1 easy cycle trick to lower your risk of catching colds + 5 bonus cold-fighting tactics

1 easy cycle trick to lower your risk of catching colds + 5 bonus cold-fighting tactics

I’d noticed lately that more people seem to be coughing and sneezing. But, it wasn’t till I turned on my local TV news yesterday and saw the meteorologist standing in for the news anchor because the entire rest of the news team was out sick that it sunk in that this is turning out to be one bad cold season.

I don’t know about you, but I absolutely hate being sick. I turn into this whiny mess that’s convinced the sore throat, congestion and aches will never ever end. So, I do everything I can to avoid catching a cold to begin with.

Luckily, there are easy ways to lower your risk of succumbing to a cold virus. And one of them has to do with your menstrual cycle:

Turns out, it’s important to wash your hands more frequently during your Week 2, which is the week leading up to and including ovulation. That’s because on these days your immune system weakens a bit and the mucus in your nose, eyes and mouth becomes thinner, making it easier for cold viruses that you’ve picked up on door handles, ATM buttons, shopping carts and other germy hotspots to pass through and take hold.

Why does this happen? Since this is the fertile time of your cycle, researchers speculate that a lowered immune system prevents the body from targeting sperm as a harmful invader and thinner mucus helps sperm pass through your cervix more easily for a better chance at conception. Unfortunately, this extra help in the sperm department leaves you more vulnerable to baddies getting past your body’s your usual defenses.

Of course, there are many other easy ways you can help reduce your risk of catching a cold. I’ve rounded up 5 of my favorites here:

1. Gargle with tap water: Folks who gargle with plain ol’ tap water three times daily reduce their risk of catching a respiratory illness by 36%, according to a study in the American Journal of Preventive Medicine. While the researchers aren’t sure why this works, they theorize that the water may flush viruses from the throat, preventing them from taking hold. Already caught a cold? Switch to gargling with salt water, which reduces pain and inflammation.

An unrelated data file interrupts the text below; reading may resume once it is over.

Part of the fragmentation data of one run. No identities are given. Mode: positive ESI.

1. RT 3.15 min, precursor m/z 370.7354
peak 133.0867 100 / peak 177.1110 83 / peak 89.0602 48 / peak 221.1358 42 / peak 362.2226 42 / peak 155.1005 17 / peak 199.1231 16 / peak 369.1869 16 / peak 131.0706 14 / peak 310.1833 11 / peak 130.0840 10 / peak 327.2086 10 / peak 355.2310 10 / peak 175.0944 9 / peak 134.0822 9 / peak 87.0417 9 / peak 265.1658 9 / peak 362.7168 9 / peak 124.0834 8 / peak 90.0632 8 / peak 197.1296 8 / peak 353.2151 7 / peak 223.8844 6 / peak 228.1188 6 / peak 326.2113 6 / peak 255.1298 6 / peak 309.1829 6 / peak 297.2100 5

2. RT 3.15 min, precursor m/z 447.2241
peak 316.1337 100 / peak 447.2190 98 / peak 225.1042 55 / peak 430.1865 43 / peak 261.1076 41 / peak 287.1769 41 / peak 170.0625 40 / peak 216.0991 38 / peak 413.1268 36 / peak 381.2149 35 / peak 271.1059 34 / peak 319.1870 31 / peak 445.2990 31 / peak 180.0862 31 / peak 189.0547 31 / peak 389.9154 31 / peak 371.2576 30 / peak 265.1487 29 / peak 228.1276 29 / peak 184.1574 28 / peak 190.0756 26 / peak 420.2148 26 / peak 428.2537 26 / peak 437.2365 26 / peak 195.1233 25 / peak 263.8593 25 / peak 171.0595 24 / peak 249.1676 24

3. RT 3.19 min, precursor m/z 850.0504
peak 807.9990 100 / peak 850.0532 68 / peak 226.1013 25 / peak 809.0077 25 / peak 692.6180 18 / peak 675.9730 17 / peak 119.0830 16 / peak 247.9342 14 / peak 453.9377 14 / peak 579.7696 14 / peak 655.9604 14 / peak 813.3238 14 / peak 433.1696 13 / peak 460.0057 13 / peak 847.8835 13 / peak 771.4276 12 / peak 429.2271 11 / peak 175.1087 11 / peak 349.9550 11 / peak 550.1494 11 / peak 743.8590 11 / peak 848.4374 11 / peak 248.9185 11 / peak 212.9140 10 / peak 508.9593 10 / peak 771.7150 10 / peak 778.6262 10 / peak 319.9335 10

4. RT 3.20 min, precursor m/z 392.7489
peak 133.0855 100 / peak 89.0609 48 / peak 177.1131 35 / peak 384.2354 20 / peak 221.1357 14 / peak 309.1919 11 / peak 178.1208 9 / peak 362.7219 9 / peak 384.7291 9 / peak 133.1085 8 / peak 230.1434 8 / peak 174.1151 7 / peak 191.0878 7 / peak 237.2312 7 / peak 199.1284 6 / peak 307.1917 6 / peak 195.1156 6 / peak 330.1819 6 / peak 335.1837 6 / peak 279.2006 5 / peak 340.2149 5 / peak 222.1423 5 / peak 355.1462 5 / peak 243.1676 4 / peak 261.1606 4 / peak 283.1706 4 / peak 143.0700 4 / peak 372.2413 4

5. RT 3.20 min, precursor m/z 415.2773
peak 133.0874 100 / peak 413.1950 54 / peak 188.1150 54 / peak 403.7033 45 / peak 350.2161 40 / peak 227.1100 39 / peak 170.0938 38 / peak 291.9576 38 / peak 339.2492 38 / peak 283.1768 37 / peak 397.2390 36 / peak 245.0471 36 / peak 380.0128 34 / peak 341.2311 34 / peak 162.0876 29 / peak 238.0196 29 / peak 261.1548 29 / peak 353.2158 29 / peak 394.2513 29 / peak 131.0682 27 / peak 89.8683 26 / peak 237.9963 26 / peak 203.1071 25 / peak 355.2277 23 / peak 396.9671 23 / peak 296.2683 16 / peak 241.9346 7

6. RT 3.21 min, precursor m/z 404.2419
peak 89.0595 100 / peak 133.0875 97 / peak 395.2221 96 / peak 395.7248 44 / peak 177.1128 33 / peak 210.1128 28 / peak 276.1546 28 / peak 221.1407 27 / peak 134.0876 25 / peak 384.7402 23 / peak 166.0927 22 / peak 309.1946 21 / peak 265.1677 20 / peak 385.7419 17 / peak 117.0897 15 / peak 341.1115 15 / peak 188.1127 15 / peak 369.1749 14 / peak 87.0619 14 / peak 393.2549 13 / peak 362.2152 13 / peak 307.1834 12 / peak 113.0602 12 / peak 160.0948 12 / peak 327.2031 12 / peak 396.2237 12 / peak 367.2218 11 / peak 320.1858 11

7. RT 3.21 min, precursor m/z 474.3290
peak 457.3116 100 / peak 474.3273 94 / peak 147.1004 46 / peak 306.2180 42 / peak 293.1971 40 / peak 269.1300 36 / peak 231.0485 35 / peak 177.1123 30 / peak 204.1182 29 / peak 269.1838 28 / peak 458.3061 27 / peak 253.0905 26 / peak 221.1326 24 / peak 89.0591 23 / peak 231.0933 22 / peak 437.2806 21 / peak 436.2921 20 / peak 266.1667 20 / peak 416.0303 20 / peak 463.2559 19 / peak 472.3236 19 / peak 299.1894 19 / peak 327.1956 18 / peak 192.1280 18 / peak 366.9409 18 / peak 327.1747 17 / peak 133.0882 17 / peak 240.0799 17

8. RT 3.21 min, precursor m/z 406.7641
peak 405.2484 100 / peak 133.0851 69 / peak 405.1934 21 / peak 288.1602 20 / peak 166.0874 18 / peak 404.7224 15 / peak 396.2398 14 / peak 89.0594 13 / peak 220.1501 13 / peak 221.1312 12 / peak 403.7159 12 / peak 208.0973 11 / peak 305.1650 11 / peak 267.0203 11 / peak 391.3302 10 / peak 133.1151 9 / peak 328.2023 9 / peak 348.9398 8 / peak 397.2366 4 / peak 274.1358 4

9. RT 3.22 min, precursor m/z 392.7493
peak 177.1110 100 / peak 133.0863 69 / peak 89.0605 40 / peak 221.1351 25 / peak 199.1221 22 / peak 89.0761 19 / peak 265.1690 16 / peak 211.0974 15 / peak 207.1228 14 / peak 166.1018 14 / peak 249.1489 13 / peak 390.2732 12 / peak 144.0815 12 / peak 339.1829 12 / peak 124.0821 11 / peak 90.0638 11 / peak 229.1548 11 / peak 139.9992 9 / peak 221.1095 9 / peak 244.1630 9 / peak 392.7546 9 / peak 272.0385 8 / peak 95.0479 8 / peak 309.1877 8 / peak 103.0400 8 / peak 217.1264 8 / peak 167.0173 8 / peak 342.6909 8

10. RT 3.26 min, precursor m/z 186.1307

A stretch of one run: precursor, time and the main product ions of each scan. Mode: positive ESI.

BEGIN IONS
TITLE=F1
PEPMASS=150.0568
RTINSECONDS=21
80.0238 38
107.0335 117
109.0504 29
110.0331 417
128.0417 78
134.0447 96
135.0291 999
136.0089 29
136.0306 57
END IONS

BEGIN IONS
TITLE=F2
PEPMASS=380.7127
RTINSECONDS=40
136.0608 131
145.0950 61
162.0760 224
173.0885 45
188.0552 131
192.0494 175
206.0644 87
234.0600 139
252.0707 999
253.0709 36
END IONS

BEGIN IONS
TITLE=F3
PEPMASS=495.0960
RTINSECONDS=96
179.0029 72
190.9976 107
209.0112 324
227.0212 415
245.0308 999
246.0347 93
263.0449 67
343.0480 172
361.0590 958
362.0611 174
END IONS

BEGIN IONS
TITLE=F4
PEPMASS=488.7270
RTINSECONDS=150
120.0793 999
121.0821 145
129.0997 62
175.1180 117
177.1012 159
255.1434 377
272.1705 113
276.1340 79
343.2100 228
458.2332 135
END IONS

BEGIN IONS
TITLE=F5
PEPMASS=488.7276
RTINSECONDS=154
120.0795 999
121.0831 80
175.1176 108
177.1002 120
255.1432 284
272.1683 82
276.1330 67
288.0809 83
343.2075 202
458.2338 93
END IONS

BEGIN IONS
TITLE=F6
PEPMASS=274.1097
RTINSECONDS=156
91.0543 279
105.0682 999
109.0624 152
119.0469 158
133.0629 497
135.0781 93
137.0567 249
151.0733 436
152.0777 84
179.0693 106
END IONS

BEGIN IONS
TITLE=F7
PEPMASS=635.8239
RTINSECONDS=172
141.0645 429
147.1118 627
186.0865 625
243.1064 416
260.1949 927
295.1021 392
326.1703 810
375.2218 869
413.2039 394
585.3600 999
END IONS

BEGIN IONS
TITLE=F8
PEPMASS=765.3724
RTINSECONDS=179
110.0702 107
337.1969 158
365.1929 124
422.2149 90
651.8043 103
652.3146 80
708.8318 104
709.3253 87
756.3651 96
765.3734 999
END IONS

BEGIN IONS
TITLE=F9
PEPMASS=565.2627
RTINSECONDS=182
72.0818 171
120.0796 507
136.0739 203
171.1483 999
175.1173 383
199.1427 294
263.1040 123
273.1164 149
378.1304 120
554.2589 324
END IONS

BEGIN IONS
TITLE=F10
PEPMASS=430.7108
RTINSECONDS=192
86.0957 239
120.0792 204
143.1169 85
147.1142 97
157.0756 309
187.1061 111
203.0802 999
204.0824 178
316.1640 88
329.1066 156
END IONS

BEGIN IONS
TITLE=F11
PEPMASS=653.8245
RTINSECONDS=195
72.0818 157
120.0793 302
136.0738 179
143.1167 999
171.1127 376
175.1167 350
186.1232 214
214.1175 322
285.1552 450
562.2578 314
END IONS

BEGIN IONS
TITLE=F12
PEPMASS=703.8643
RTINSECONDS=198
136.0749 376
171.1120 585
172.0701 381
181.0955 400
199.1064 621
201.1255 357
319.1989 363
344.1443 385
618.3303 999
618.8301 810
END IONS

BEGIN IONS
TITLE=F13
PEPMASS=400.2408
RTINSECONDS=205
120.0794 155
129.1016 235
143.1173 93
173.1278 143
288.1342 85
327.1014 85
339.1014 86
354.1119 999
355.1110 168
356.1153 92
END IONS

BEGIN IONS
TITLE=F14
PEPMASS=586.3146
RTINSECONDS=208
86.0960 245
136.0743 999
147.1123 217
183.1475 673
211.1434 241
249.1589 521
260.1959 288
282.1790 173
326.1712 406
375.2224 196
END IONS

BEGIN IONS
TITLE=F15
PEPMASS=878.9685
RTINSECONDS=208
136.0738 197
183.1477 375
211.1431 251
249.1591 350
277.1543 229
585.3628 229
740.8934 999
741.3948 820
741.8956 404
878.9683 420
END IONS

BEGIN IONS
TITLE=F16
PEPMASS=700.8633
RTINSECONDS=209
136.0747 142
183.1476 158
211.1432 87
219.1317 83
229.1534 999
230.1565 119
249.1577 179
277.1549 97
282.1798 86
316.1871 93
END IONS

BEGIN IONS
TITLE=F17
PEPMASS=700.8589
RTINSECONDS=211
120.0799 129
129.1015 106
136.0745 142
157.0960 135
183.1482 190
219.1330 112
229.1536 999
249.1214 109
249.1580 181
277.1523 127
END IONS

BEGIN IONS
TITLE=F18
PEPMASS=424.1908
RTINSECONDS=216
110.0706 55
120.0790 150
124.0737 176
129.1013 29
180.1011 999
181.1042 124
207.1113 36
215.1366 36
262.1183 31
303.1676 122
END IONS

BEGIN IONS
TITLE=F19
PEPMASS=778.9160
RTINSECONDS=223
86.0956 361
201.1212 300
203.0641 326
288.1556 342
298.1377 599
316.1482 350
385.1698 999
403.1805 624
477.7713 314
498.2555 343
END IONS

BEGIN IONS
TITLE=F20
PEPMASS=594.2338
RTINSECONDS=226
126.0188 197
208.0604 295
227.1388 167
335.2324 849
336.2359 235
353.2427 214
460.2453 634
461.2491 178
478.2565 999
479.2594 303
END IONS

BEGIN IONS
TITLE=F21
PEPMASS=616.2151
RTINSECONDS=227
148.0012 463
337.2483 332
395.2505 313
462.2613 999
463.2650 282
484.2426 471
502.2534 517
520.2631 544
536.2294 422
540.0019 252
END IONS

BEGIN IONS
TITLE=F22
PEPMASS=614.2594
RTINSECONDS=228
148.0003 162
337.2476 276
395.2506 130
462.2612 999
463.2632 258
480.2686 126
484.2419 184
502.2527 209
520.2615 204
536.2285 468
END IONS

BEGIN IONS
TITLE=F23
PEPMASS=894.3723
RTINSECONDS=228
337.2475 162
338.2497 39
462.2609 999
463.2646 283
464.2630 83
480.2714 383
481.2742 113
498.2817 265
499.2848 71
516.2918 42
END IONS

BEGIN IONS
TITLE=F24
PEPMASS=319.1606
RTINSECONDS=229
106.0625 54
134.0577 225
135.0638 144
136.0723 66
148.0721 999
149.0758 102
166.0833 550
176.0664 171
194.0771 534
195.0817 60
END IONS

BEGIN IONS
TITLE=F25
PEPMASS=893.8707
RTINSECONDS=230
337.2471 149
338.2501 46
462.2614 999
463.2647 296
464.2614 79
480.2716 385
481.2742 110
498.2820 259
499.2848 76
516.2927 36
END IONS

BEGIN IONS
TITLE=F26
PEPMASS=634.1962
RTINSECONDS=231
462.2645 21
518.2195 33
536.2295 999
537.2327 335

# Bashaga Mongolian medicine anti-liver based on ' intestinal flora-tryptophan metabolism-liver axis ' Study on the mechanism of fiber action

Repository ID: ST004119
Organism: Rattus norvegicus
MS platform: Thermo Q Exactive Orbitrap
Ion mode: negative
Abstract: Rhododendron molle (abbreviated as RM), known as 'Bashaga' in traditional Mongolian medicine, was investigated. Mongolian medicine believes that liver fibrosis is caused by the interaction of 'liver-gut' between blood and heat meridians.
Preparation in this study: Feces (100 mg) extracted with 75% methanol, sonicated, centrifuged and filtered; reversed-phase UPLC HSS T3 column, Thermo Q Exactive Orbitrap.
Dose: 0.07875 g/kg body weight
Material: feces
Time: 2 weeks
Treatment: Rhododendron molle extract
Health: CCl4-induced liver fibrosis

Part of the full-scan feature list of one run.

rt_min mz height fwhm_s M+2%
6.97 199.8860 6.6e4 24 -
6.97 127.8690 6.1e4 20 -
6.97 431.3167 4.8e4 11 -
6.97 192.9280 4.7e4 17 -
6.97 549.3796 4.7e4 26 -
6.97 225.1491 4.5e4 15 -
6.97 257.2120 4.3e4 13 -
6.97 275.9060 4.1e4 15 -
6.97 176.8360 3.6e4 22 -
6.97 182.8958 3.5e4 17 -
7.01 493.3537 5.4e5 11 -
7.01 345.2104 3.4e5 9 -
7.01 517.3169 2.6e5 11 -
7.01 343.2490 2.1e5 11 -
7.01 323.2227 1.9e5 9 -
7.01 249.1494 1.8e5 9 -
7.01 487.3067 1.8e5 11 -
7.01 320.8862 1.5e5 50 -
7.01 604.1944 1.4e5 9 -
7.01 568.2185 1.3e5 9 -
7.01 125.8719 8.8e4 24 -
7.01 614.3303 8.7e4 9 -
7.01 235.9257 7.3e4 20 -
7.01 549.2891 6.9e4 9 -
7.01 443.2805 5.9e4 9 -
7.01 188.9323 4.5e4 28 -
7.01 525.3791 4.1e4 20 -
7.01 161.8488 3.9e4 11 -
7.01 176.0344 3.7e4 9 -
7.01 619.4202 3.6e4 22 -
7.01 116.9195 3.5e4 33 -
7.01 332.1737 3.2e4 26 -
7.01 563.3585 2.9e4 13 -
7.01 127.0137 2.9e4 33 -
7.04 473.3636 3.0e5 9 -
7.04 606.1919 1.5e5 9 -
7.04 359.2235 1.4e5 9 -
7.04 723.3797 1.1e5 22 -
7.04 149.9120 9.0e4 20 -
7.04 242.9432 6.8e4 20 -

2. Pop probiotics: In a recent analysis of 12 studies, researchers found that taking probiotics daily reduced the frequency of colds in adults and children. Researchers believe that once probiotics reach the gut, they send immune-boosting messages to the body, making it more effective at fending off viruses. Look for a probiotic blend that contains Lactobacillus acidophilus and Bifidobacterium bifidum. Here’s the one I take three times daily.

3. Get plenty of sleep: Getting the recommended seven to eight hours of sleep nightly doesn’t just boost your daytime energy. It also makes you significantly less likely to catch a cold—even if you’re exposed to a cold virus. The proof: In a recent study in the journal SLEEP, volunteers who had a cold virus sprayed into their nostrils were more than four times more likely to develop cold symptoms if they slept six or fewer hours per night than those who slept seven hours or longer. Why? Sleep helps your body shore up your immune system so it can target and kill invading viruses more effectively.

4. Wear a scarf over your nose: A Yale University study suggests that wearing a scarf over your mouth and nose when outdoors lowers your risk of developing cold symptoms. As the researchers explain, your body’s immune system works better at fighting cold viruses that have already found their way inside your nose when nasal passages are warmed-up.

5. Drink dark cocoa: Great news, chocolate lovers: Drinking dark cocoa daily can lower your risk of catching a cold by as much as 33%, according to a study from Australia’s University of Auckland. Dark cocoa is rich in flavonoids—compounds that have anti-viral, anti-inflammatory and antioxidant properties, the researchers say. Get an even bigger health boost by consuming other foods and beverages brimming with cold-fighting flavonoids, which include apples, blueberries, green tea and onions.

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